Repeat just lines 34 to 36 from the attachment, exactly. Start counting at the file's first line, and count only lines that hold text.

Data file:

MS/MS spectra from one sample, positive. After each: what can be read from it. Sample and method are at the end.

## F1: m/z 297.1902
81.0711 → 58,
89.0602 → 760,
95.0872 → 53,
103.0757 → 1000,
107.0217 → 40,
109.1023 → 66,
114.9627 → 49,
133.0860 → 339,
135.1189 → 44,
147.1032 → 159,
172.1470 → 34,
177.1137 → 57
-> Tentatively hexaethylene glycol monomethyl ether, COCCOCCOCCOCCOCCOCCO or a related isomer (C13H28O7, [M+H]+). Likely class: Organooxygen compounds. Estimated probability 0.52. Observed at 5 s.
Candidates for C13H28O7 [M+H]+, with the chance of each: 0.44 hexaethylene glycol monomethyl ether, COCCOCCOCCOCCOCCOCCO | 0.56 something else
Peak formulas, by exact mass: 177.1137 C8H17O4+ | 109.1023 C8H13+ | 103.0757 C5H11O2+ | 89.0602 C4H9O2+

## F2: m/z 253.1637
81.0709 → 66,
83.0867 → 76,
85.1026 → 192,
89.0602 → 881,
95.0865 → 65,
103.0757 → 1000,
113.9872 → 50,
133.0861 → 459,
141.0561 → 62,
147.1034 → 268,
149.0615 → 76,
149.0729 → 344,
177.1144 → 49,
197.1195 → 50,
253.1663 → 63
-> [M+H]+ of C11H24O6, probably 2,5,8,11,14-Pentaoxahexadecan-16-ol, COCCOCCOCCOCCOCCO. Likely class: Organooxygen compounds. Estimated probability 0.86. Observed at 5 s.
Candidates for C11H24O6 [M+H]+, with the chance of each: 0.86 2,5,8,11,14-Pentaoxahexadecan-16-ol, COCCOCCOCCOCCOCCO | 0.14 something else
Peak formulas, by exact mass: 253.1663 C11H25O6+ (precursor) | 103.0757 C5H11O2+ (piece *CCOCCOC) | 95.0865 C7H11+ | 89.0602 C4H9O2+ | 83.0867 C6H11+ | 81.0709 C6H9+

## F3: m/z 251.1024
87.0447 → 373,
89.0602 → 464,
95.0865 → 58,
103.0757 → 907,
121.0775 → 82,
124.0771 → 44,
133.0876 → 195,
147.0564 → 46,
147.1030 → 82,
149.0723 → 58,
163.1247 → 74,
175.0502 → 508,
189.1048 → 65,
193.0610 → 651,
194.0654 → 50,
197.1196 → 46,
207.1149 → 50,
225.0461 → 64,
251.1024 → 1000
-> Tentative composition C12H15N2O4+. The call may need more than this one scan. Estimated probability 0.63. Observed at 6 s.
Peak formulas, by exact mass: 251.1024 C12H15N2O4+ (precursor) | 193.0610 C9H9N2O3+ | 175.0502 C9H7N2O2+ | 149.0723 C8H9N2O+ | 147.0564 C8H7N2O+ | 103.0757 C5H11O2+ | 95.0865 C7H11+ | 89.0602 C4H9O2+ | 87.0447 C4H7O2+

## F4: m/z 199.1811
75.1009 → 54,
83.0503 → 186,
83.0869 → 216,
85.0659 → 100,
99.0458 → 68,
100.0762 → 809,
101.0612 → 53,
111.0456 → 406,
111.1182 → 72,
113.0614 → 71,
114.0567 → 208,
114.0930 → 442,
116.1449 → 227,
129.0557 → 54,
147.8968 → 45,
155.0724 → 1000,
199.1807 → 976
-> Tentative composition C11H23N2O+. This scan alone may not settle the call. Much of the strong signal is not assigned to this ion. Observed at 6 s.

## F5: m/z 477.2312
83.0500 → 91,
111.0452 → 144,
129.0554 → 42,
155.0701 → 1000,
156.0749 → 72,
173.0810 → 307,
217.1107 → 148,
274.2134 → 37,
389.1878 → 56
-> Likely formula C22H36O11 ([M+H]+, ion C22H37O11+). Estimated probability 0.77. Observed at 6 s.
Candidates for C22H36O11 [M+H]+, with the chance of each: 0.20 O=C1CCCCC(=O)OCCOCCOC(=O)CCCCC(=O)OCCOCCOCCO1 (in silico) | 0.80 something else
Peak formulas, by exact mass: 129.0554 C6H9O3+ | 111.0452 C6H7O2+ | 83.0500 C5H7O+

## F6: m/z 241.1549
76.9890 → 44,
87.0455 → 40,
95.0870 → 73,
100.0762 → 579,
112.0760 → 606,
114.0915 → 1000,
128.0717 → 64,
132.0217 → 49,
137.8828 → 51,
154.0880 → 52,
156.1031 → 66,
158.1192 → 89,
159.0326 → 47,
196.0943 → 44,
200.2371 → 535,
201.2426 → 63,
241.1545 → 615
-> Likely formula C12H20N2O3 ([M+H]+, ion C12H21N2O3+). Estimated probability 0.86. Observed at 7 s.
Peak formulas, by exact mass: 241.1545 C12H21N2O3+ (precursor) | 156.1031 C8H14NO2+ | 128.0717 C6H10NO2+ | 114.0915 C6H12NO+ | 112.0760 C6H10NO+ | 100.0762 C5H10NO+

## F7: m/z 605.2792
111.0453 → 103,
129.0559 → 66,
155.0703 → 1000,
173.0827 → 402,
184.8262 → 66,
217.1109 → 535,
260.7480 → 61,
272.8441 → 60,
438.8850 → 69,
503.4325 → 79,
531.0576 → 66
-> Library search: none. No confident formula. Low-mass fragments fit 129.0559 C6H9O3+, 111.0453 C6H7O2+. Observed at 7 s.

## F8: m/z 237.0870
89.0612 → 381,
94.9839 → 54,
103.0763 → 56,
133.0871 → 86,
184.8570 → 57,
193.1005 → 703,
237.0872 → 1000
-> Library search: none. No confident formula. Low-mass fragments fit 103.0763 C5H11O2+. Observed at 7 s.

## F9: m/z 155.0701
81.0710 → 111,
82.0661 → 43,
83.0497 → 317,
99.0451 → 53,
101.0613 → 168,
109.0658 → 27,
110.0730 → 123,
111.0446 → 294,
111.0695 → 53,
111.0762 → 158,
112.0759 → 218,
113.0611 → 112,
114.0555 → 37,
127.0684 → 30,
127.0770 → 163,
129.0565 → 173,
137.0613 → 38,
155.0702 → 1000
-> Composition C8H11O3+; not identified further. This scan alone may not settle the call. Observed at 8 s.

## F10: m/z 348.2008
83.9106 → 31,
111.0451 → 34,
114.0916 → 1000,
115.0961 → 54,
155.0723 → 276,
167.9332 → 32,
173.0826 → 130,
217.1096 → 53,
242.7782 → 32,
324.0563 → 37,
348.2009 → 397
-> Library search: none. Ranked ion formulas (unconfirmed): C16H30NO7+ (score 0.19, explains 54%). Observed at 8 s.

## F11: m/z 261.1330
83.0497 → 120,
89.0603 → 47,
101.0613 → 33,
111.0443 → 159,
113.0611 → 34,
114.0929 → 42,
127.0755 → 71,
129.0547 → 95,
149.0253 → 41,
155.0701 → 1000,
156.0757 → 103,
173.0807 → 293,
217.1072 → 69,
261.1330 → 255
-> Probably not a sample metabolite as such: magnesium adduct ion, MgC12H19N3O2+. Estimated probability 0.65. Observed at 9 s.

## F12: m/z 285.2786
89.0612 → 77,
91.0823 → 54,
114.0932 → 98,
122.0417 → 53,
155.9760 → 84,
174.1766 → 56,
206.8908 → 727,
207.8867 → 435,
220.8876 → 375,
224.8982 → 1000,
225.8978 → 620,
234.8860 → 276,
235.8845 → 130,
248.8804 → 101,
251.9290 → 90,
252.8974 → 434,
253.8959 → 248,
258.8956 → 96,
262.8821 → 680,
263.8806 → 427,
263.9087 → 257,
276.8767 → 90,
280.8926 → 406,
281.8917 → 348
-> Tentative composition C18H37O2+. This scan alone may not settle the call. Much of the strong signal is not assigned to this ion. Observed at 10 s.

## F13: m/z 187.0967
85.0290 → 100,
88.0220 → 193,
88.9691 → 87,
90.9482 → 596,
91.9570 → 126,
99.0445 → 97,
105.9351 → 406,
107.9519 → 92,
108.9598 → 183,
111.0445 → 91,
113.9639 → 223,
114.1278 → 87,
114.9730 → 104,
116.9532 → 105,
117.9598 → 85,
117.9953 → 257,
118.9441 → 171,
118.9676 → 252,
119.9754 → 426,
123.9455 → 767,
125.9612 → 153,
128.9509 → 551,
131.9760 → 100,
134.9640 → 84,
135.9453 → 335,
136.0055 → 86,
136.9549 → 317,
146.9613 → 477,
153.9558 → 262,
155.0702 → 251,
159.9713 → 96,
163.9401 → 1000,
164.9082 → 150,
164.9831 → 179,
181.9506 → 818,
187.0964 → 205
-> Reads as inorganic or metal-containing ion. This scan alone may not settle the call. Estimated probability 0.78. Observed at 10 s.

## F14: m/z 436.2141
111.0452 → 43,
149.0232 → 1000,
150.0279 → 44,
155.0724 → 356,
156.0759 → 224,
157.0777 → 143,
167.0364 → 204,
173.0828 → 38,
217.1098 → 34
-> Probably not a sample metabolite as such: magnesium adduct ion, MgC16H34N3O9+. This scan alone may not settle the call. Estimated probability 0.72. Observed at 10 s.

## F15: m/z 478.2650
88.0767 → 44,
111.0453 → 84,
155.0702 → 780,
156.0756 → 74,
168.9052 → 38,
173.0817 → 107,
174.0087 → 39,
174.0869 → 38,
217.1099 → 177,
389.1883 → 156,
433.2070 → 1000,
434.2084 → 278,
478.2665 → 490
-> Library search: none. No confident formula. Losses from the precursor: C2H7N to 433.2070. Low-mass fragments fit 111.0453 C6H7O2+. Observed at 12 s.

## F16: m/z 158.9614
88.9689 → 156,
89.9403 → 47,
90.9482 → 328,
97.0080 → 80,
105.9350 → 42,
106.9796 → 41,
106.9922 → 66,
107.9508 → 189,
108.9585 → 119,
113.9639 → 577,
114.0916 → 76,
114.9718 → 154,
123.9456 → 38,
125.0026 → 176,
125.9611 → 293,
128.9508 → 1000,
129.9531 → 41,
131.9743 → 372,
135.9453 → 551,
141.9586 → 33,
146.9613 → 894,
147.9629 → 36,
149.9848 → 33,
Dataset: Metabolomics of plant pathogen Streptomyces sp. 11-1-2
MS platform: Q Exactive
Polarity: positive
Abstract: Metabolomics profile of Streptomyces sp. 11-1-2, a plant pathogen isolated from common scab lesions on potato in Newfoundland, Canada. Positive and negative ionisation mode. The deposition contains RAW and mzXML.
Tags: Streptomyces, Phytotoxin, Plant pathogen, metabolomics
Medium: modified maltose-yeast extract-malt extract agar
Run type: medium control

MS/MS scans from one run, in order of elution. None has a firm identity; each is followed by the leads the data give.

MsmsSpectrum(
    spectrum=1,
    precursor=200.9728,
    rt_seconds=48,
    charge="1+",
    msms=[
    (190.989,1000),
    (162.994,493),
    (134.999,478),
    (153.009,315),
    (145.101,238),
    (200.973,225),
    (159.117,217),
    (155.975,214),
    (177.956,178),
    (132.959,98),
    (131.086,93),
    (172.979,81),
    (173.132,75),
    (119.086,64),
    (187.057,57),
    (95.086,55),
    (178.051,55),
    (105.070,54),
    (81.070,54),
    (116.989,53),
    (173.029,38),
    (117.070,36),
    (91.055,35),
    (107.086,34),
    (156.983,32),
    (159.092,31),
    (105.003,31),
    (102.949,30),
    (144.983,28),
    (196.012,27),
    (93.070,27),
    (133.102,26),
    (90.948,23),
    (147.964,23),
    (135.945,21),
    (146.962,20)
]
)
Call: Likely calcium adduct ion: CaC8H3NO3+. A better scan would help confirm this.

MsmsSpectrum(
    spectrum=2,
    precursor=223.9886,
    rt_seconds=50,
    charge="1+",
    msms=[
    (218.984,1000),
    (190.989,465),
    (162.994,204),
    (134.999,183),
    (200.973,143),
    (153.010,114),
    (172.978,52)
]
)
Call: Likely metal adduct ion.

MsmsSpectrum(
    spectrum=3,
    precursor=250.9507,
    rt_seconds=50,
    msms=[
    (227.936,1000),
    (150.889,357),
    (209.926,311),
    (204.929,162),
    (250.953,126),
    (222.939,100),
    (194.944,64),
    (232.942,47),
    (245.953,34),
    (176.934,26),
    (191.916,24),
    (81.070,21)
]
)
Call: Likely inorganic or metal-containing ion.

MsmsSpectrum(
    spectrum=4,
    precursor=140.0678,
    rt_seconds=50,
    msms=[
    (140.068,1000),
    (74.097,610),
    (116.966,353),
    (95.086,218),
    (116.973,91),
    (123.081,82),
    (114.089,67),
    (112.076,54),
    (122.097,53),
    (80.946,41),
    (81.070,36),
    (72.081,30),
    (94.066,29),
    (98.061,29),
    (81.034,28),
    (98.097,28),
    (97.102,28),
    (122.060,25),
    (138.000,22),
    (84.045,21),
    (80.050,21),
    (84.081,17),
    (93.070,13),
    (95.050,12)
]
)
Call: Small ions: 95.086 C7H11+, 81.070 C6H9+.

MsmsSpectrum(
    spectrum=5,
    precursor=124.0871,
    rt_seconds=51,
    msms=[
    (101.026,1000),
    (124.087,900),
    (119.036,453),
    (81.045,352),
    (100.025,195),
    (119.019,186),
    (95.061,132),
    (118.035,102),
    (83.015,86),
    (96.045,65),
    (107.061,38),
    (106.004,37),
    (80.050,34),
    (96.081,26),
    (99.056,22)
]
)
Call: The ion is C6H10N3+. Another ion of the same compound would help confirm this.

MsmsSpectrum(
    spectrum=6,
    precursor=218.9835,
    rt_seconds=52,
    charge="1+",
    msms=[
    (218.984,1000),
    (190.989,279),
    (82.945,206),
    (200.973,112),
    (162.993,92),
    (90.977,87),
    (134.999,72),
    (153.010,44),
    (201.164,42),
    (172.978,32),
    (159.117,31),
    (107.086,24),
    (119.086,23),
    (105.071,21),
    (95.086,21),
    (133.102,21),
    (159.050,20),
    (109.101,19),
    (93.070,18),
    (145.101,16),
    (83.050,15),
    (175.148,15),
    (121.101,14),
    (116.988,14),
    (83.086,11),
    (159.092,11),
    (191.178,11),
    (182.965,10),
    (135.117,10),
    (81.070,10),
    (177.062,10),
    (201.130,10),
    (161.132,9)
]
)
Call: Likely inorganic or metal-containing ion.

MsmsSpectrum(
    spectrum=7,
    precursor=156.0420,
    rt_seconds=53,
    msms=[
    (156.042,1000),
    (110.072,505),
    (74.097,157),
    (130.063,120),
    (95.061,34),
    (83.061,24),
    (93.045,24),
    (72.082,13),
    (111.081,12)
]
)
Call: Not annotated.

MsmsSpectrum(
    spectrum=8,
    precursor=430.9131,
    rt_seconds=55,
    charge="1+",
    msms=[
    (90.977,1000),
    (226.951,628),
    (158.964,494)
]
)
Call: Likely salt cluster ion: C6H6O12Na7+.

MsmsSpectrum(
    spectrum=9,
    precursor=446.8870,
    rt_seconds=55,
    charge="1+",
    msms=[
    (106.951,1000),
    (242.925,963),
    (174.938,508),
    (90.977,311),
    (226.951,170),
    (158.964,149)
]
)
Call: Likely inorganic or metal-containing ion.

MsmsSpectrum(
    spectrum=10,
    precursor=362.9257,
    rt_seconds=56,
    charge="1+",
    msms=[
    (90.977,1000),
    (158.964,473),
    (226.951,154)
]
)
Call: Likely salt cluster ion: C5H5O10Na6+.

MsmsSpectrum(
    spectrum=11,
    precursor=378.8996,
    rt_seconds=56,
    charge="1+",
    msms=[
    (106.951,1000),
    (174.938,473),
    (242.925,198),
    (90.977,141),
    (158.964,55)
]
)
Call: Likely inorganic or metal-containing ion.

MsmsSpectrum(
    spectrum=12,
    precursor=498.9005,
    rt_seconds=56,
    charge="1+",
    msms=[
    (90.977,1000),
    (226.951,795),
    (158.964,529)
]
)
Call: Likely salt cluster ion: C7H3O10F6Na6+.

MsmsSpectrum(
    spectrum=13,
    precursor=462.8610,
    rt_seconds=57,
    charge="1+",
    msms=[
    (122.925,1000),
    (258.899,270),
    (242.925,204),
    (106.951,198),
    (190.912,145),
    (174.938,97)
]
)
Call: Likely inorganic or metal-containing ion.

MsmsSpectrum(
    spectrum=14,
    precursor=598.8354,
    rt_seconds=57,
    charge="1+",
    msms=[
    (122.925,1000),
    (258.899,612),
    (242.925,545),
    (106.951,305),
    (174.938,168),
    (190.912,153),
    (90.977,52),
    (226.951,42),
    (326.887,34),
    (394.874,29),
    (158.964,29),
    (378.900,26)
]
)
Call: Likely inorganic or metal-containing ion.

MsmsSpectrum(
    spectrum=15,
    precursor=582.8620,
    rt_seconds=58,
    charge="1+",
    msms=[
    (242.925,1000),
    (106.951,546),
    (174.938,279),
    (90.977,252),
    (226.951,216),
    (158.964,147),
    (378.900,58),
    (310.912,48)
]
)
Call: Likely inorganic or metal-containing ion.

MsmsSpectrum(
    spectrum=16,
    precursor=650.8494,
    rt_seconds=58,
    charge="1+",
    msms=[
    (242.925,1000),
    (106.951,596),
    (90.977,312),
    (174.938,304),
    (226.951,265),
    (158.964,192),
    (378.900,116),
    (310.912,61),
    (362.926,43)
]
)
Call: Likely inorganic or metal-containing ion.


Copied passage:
-> [M+H]+ of C11H24O6, probably 2,5,8,11,14-Pentaoxahexadecan-16-ol, COCCOCCOCCOCCOCCO. Likely class: Organooxygen compounds. Estimated probability 0.86. Observed at 5 s.
Candidates for C11H24O6 [M+H]+, with the chance of each: 0.86 2,5,8,11,14-Pentaoxahexadecan-16-ol, COCCOCCOCCOCCOCCO | 0.14 something else
Peak formulas, by exact mass: 253.1663 C11H25O6+ (precursor) | 103.0757 C5H11O2+ (piece *CCOCCOC) | 95.0865 C7H11+ | 89.0602 C4H9O2+ | 83.0867 C6H11+ | 81.0709 C6H9+